PLEASE NOTE: Agents Stephen Fraser and Marie Lamba will be critiquing picture book and working together on the discussion boards for picture books. Agents Vicki Selvaggio and Linda Epstein will be critiquing YA and MG, and manning the message boards for those categories.

So that’s the news!  Maybe I’ll see some of you online there.

Kid-lit Writers! Sign-up Now for Online Boot Camp with Agents…

yes - notepad & penAttention writers of picture books, middle grade and YA fiction! Writer’s Digest has just opened up an online Boot Camp taught by agents of The Jennifer De Chiara Literary Agency… The Boot Camp includes an online tutorial, a dedicated message board where agents will answer your questions, plus a critique by an agent.

Literary agents participating include Jennifer De Chiara, Roseanne Wells, Linda P. Epstein, Stephen Fraser, and me – Marie Lamba.

The boot camp runs December 5th – 8th, so sign up is NOW. Details can be found by clicking here.

Agent Monday: You’re an Agent and an Author?

MP900384867Happy Agent Monday, everyone!  I’m sitting here shivering, clutching a hot mug of coffee in my chilly hands. Yup, it’s November.  Today, I’d like to answer one of the questions I’m most asked at conferences, on panels, by writers, by editors, etc.: You’re an agent AND an author? How’s that work?

I guess it’s not that common a thing? But here’s how it works: usually, pretty great. At age 10, I read HALF MAGIC by Edward Eager, and I just knew that this is what I wanted to do. I wanted to write novels. That’s that. I don’t think many 10 year olds out there wake up one day and say, “I want to be a literary agent. That’s that.” But here’s the thing — on my path to becoming an author, I actually picked up a lot of skills that are perfect for the literary agent side of me.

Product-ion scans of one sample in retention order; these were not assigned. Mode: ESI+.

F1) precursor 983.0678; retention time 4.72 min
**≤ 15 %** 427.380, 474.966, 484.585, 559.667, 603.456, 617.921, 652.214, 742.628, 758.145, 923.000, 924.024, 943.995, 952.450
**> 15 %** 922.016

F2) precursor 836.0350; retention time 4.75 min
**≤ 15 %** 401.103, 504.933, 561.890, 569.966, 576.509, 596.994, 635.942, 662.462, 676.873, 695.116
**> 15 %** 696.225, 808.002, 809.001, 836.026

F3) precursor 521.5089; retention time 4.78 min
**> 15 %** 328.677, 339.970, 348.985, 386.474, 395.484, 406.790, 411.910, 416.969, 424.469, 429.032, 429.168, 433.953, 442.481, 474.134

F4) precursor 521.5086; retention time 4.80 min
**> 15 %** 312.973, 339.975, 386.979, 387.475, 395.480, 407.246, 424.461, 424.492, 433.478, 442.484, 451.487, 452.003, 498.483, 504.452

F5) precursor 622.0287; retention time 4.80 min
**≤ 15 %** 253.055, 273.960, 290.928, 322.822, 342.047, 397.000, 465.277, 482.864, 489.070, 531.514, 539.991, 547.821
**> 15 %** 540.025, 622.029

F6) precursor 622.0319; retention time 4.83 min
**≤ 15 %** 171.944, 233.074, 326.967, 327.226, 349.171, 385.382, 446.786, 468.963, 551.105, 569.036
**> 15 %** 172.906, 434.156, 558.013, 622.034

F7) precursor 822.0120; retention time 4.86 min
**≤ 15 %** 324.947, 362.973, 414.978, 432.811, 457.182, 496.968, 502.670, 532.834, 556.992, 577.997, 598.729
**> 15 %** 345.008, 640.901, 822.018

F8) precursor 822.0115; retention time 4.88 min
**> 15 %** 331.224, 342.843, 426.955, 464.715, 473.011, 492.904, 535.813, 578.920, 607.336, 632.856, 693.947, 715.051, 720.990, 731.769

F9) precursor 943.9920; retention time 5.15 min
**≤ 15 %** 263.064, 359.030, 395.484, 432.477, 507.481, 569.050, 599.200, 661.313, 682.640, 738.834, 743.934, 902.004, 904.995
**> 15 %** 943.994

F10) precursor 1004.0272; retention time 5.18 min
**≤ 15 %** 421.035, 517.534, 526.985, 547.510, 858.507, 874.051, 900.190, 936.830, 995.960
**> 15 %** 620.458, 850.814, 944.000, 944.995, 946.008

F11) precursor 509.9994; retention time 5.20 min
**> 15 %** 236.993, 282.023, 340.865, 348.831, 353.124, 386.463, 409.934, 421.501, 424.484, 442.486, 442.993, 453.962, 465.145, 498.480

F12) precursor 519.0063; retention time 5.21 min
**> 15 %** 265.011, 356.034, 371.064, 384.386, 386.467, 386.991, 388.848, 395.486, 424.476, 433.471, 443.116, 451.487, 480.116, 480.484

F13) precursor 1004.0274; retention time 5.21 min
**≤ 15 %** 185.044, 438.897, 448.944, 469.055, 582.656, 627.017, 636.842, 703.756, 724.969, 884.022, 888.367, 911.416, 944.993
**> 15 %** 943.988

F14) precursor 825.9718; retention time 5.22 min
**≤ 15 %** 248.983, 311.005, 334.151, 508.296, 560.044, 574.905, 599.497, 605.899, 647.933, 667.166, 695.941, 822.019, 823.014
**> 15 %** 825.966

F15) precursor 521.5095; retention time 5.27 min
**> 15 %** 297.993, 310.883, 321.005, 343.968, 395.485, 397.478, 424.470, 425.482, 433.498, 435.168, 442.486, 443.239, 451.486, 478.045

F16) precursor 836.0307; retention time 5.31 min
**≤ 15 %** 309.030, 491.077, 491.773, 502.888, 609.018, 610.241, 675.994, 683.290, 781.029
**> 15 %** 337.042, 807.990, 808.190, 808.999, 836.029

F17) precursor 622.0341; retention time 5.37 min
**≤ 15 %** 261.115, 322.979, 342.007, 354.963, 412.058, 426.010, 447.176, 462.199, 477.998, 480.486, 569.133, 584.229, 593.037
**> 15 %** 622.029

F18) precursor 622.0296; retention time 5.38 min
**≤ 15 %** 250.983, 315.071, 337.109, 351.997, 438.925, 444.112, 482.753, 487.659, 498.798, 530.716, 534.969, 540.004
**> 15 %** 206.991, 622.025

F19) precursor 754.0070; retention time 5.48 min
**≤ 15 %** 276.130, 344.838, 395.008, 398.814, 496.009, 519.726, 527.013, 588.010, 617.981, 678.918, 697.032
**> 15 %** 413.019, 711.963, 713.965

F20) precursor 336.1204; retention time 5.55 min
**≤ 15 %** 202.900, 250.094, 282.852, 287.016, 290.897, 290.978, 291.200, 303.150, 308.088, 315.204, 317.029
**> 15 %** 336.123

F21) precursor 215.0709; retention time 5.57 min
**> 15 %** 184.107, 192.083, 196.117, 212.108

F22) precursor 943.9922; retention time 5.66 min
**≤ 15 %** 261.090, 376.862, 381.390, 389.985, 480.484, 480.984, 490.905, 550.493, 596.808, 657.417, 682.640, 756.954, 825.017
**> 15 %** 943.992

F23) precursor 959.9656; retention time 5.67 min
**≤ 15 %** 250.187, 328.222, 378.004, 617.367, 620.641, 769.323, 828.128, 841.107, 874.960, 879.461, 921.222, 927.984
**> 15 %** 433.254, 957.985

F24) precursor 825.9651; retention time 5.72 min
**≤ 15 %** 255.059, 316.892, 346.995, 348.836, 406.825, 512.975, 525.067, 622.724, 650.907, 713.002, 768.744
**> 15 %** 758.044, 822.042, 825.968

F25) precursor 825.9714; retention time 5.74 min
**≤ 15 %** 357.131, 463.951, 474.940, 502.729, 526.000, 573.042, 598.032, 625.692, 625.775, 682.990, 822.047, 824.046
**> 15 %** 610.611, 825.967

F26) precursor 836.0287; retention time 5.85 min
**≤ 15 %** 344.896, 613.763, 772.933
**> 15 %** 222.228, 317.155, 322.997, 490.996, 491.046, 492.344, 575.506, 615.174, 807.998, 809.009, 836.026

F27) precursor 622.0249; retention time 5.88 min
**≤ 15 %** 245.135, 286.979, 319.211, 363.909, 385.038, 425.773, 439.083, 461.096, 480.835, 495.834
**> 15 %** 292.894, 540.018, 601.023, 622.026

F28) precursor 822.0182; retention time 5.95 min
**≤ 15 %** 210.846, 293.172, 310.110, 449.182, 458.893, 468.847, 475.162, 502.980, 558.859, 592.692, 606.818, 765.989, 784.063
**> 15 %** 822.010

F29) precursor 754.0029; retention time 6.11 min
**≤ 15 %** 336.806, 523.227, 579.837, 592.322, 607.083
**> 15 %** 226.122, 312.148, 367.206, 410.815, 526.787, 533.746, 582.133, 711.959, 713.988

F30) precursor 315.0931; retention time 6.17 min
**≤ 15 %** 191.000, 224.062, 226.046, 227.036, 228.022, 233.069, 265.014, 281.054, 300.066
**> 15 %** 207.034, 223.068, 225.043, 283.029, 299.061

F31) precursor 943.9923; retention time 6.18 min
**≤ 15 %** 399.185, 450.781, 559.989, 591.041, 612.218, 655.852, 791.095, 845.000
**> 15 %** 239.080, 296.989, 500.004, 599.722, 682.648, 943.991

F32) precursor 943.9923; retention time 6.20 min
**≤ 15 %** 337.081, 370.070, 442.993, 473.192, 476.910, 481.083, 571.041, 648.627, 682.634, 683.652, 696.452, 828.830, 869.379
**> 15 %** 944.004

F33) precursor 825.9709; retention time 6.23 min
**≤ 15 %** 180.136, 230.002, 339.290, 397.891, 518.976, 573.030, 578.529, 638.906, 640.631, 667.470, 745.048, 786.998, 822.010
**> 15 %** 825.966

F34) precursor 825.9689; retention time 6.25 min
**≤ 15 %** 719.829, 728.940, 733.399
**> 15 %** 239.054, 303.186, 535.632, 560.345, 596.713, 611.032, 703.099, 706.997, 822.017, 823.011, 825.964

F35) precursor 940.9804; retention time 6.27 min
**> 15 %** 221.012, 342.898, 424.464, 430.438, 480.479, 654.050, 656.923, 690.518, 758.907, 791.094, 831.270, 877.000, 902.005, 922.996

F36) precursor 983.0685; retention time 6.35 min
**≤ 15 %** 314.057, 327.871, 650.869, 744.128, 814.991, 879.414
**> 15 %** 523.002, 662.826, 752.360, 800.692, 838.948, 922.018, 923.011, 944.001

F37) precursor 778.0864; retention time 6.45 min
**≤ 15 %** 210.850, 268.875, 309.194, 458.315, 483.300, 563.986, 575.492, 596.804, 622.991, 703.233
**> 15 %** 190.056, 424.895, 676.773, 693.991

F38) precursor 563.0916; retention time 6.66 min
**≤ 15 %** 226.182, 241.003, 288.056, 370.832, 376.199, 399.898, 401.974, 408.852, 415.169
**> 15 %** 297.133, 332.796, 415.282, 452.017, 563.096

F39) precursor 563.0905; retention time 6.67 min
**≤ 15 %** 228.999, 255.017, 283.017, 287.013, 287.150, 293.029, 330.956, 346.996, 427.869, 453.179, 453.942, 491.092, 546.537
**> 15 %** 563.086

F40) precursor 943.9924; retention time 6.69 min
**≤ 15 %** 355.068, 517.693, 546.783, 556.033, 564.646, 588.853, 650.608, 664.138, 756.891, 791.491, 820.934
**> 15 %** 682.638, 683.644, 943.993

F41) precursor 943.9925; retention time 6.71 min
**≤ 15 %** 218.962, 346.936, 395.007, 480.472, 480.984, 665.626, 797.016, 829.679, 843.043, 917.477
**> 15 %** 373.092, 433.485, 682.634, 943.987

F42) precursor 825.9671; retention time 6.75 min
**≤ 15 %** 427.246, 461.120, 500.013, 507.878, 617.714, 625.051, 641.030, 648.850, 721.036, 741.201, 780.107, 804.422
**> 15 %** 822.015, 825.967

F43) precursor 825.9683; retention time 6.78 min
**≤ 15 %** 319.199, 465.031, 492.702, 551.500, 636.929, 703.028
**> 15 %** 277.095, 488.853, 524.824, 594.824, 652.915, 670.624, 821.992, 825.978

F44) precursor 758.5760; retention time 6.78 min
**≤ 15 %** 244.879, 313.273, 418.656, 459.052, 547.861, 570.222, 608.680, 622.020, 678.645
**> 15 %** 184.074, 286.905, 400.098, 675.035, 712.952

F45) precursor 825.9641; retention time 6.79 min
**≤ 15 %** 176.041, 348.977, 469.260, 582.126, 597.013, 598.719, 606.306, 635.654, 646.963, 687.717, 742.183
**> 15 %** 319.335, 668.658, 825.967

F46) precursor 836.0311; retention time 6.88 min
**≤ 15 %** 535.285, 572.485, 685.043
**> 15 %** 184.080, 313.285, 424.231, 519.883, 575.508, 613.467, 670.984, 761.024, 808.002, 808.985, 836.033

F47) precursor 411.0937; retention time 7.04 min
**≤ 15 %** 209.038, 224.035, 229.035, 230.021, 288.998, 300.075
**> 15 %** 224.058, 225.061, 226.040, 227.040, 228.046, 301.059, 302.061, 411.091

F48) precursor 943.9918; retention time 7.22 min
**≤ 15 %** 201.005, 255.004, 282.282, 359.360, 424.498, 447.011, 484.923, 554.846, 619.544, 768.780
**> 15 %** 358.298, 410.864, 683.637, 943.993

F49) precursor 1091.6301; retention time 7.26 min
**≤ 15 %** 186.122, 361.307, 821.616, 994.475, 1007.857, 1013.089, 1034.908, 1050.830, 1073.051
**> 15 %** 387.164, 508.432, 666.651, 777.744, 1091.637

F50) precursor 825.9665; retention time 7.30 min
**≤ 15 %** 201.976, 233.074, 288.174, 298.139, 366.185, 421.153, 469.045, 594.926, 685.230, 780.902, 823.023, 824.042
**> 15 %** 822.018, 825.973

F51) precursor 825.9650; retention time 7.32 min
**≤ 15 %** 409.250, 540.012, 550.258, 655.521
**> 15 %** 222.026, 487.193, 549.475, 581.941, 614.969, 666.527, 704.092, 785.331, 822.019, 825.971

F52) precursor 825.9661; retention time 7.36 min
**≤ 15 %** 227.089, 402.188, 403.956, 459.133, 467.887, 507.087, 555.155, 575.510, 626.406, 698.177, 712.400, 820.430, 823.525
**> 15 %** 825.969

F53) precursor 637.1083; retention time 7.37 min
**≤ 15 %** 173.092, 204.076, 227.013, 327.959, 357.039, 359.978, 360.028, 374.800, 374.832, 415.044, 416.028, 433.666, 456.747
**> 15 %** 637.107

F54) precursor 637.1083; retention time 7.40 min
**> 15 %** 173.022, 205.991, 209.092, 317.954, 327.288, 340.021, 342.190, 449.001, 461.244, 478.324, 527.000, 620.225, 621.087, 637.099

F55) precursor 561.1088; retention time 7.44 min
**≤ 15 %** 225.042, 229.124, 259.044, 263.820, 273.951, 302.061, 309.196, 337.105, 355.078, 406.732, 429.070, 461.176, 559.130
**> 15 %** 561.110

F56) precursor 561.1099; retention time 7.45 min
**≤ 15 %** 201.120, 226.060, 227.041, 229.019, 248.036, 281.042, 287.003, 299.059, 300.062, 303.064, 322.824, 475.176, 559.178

Writing, of course. Reading widely. Editing and revision, not only as an author, but as someone who has worked in publishing and with countless magazines as a writer and as a contributing editor. Publishing experience, again not only as an author, but in actual jobs. I’ve been a publisher’s assistant, an editor, and a book promotion manager. Promo skills and marketing skills!  Yup, I’ve been a book promotion manager, but nothing gives you that on the job promo training quite like selling your own book to readers — been there, done that. And I’ve also been an award-winning public relations writer. Just another one of my jobs.

You can see that as an aspiring novelist, I’ve held many jobs and seen many sides of the business. Freelancing. PR. Publishing. Editing. Promotion and marketing. All jobs held while I was writing my novels and trying to get an agent and a book deal. I didn’t think that, “Hey, I’ll do all these things because I want to become a literary agent.”

But I did — thanks to my own agent, Jennifer De Chiara. Jennifer represents my writing, and over the years she saw I had the skills she felt would make for a strong literary agent. So now I also agent for her company. I know, very mirror in a mirror kind of a thing. But it works, and it’s a great fit for me.